Vermont Maple Syrup Producer Complains: NBC Edited My Remarks to Support ‘Global Warming’

Sometimes the truth is much sweeter than the syrupy environmentalism of the national media.

While hyping the alleged effects on climate change, NBC’s May 6 “Nightly News” tried to localize the impact by citing a different problem in each region. The broadcast played a clip of Burr Morse, a seventh-generation maple syrup producer from Montpelier, Vermont, stating that this season’s weather had been too warm. Contrary to this clip’s implications, Morse told the MRC’s Business and Media Institute that cold weather actually did more to harm this year’s maple syrup season.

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Morse complained that NBC had selected a short sample of his full remarks to “support their point which was global warming.” Morse said he didn’t want “to be the cause of any hysteria,” emphasizing that he is confident in the future of the maple syrup industry and its ability to “circumvent the weather with technology.”

NBC White House Correspondent Peter Alexander told “Nightly News” that “Short winters are already harming Vermont maple syrup famer Burr Morse.” Then, NBC played a clip of Morse saying “It didn’t quite get cold enough at night.”

Anybody who spent the 2013/14 winter on the East Coast should immediately have become suspicious as the winter remained cold through March, incidentally when the maple syrup harvest typically begins.

In fact, Morse claimed that winter “hung on a month longer than it usually does.” Because of this lingering cold, Morse started tapping his maple trees in April instead of March. By April, however, the nights were slightly too warm for the ideal 20 degree temperature, hence the actual context for NBC’s excerpt.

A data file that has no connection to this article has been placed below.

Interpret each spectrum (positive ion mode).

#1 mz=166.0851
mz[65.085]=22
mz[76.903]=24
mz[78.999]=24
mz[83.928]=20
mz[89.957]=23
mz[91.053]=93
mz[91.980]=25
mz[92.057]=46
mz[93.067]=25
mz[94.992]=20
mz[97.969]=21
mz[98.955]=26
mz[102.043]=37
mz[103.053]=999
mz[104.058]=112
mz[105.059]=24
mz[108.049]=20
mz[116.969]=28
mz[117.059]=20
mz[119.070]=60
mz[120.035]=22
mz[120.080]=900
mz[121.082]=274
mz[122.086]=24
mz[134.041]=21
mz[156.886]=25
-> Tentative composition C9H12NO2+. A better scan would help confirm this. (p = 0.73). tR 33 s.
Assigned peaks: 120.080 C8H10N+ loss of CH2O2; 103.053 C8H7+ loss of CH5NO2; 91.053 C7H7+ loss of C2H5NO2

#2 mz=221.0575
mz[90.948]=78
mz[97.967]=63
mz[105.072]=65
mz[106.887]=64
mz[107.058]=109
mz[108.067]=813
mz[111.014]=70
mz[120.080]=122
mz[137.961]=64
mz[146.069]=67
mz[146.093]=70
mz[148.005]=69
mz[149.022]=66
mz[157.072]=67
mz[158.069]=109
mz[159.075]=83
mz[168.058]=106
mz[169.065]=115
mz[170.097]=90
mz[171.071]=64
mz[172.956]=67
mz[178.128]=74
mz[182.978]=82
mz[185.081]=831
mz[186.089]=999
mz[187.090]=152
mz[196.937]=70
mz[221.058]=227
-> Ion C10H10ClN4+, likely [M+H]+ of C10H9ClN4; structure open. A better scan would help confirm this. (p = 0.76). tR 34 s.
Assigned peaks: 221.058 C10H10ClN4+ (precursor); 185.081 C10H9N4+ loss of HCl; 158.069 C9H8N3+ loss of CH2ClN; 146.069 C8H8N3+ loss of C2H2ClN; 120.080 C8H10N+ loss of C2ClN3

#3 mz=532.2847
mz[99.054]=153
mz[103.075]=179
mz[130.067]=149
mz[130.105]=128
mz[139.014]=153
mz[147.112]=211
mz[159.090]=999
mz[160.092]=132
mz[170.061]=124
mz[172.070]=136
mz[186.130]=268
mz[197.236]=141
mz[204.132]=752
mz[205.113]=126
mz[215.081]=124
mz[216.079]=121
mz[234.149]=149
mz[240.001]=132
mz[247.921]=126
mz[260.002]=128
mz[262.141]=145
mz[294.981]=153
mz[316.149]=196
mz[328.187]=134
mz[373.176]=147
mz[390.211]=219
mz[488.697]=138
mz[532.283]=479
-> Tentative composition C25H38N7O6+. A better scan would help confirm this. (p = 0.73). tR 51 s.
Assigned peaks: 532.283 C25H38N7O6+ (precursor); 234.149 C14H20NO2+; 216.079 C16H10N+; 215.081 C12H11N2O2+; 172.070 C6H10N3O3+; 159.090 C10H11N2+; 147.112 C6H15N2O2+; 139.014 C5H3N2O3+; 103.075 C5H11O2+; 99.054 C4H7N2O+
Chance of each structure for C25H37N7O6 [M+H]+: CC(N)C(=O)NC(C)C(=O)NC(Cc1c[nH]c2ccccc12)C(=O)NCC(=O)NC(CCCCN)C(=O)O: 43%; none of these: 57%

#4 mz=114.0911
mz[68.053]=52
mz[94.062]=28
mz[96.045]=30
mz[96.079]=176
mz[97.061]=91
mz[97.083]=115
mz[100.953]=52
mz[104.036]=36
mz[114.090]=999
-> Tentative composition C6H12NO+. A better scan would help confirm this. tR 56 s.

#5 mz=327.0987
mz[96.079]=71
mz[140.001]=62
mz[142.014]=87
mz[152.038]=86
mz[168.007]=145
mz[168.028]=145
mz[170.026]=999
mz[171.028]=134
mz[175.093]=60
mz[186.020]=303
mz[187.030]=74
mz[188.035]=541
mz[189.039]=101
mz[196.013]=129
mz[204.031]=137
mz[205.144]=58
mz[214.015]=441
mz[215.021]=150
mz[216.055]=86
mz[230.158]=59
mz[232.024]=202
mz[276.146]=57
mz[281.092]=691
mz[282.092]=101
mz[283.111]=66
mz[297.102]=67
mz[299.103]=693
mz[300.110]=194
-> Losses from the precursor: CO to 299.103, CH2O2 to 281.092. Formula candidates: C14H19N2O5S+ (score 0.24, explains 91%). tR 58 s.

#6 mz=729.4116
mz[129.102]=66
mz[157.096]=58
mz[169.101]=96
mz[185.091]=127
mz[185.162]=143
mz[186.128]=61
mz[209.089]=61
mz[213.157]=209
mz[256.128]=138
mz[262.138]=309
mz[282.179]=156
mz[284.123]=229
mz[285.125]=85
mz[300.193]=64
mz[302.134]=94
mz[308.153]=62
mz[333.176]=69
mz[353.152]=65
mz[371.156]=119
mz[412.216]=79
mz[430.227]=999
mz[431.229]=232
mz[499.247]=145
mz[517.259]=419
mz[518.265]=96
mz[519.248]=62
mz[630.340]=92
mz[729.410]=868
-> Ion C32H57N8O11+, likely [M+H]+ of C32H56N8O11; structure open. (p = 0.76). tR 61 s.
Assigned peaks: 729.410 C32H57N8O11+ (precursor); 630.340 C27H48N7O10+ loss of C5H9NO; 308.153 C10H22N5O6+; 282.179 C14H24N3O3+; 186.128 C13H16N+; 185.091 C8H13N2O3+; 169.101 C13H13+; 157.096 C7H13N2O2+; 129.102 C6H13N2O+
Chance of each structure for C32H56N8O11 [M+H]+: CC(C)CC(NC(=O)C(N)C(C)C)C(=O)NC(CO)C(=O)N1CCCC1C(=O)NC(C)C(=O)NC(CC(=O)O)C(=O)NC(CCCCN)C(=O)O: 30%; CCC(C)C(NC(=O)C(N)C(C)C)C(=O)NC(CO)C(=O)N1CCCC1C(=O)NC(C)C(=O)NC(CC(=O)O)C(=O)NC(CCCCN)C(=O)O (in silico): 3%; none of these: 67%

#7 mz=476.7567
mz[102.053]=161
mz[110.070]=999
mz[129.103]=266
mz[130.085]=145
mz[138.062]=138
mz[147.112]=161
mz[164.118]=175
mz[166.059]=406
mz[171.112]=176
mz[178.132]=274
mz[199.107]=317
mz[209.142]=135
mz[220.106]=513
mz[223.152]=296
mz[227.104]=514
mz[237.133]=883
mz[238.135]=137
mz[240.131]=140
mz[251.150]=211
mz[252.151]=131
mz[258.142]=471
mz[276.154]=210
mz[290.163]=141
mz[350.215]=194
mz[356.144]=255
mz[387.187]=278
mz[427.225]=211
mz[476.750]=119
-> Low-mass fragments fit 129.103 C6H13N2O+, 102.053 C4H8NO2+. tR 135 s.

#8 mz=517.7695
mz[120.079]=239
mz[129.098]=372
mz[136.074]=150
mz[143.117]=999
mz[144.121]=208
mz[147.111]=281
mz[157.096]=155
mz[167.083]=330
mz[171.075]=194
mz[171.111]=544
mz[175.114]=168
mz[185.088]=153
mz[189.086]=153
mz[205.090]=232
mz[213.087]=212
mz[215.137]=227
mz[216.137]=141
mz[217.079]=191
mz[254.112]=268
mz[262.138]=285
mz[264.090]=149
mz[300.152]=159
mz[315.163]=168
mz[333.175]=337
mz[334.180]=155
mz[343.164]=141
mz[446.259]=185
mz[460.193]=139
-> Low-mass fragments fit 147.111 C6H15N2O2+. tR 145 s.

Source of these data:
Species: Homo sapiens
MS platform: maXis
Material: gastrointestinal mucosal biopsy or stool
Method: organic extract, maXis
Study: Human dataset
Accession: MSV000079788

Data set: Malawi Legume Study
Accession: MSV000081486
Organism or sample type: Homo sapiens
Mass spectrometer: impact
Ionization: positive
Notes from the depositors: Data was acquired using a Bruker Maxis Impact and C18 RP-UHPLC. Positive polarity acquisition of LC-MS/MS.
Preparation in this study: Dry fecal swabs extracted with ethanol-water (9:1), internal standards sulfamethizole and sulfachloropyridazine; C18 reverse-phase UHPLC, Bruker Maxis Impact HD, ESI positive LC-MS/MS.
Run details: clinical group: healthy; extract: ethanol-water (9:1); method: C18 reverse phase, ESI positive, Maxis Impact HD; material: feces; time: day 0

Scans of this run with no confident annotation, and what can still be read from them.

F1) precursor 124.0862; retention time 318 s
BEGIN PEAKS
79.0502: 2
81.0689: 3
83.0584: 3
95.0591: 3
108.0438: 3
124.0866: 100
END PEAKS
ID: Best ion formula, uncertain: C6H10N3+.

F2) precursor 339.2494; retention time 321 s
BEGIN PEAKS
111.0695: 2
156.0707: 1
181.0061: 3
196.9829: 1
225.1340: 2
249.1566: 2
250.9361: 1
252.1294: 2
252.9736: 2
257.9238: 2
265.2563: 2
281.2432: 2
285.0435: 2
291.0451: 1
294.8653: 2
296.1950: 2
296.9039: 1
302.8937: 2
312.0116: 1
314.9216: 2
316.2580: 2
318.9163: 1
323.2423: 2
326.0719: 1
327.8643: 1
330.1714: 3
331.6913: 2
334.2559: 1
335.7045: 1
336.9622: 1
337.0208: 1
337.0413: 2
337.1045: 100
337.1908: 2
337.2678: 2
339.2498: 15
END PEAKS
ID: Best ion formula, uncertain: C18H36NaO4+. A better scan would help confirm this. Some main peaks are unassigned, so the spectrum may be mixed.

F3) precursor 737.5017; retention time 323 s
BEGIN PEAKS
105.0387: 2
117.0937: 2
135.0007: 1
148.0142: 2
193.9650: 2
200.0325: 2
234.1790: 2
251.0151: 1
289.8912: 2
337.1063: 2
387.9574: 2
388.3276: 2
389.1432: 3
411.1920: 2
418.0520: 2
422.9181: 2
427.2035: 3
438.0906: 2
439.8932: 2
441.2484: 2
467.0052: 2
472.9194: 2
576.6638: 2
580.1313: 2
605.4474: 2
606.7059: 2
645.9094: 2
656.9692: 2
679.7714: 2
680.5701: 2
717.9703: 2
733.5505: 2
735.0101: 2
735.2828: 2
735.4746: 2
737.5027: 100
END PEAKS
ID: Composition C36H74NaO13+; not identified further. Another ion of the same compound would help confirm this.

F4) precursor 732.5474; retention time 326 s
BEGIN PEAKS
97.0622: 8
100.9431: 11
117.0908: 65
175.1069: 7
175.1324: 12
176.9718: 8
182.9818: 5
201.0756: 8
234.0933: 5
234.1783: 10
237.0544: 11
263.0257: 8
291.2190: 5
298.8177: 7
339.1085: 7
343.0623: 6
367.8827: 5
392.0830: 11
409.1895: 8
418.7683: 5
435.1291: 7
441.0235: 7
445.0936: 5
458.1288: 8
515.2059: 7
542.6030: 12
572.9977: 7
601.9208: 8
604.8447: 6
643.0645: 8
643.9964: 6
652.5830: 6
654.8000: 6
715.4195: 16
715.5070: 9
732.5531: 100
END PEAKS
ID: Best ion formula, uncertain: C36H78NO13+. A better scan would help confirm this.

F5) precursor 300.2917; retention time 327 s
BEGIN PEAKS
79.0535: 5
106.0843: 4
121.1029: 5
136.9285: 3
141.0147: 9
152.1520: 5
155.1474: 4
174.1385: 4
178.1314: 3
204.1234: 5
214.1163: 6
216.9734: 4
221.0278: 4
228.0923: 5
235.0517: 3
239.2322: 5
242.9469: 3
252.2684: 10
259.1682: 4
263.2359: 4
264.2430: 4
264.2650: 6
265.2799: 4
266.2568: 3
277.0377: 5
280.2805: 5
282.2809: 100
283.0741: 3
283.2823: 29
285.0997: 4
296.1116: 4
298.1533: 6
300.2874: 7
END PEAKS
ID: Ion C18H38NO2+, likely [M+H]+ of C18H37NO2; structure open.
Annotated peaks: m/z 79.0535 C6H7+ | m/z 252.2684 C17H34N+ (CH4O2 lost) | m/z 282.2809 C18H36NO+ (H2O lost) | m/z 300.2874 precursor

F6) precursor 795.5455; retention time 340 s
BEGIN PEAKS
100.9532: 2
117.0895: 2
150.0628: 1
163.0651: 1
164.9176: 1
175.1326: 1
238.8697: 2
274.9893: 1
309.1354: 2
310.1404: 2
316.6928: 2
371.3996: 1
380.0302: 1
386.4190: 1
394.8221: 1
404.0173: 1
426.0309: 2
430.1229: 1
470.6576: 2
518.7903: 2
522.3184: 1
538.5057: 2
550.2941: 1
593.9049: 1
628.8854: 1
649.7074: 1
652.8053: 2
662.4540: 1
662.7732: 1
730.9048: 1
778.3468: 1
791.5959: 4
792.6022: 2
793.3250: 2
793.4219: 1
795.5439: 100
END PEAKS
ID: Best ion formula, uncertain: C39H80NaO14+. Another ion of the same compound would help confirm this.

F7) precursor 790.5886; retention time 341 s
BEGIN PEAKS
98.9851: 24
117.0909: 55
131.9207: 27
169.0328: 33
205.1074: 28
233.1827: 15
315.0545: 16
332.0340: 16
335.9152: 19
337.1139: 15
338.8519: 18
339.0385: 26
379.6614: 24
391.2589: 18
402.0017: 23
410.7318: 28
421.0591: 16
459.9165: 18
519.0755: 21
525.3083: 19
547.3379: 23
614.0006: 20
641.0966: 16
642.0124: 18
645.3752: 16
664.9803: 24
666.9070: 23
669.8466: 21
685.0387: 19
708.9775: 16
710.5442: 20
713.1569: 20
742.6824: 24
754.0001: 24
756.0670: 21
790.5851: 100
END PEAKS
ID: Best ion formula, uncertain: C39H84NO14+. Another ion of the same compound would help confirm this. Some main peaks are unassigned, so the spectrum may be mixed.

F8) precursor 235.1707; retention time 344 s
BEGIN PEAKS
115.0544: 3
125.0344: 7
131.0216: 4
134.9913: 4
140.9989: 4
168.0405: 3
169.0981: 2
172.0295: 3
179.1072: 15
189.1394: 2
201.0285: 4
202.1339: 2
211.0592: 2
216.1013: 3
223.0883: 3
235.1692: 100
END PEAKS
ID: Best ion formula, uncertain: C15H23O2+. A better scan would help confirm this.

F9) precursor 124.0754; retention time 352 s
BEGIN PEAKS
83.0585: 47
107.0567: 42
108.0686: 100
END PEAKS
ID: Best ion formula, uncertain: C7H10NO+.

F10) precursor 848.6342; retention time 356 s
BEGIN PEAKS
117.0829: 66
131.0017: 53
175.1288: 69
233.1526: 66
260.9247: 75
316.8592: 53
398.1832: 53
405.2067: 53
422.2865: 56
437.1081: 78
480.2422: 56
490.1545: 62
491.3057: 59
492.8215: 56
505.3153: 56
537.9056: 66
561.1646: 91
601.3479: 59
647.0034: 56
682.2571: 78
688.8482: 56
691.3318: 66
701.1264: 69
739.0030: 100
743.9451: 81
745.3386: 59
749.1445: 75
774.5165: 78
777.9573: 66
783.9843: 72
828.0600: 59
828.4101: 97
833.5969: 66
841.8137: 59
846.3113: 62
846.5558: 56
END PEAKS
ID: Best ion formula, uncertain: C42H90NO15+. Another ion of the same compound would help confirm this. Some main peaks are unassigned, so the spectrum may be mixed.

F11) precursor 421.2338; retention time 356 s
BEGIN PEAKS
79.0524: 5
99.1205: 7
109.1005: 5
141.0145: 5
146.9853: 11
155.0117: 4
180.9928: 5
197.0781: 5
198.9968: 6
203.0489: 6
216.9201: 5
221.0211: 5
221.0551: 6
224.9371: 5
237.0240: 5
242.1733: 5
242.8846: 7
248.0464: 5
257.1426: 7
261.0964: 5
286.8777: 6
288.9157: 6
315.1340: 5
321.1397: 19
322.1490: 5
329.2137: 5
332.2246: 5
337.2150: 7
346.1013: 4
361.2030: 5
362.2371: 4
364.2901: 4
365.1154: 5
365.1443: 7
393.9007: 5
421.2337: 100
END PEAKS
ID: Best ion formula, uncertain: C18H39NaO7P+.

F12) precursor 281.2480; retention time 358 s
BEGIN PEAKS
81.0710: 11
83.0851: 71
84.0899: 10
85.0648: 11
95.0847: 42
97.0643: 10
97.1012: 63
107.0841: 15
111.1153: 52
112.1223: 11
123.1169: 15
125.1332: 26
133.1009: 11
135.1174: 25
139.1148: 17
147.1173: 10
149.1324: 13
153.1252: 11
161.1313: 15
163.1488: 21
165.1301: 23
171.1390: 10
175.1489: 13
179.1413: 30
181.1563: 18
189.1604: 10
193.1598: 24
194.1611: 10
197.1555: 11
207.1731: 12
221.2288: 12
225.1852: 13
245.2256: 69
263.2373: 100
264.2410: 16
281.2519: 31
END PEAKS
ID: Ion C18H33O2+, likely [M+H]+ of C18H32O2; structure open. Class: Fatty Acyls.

Rather than suffering from the heat, Morse described this season’s primary hardship as cold, saying a “big part of the season was that it was too cold.”

Morse expressed distaste for the way NBC handled his remarks. He told BMI that NBC took a video of his remarks but “only selected the words to support their point which was global warming.”

Contrary to climate alarmists’ repeated assertions in publications like the Huffington Post and USA Today, Morse maintained that the maple syrup industry is not in trouble. In fact, he made sure to tell BMI that “I don’t want to be the cause of any hysteria.”

Morse admitted that “we’ve had our challenges” but maple syrup producers were experimenting with new technologies to extract sap. For example, he told BMI the details of new vacuum technology that can get sap “in weather that isn’t ideal.” Morse appeared confident in “the ability to, in some ways, circumvent the weather with technology.”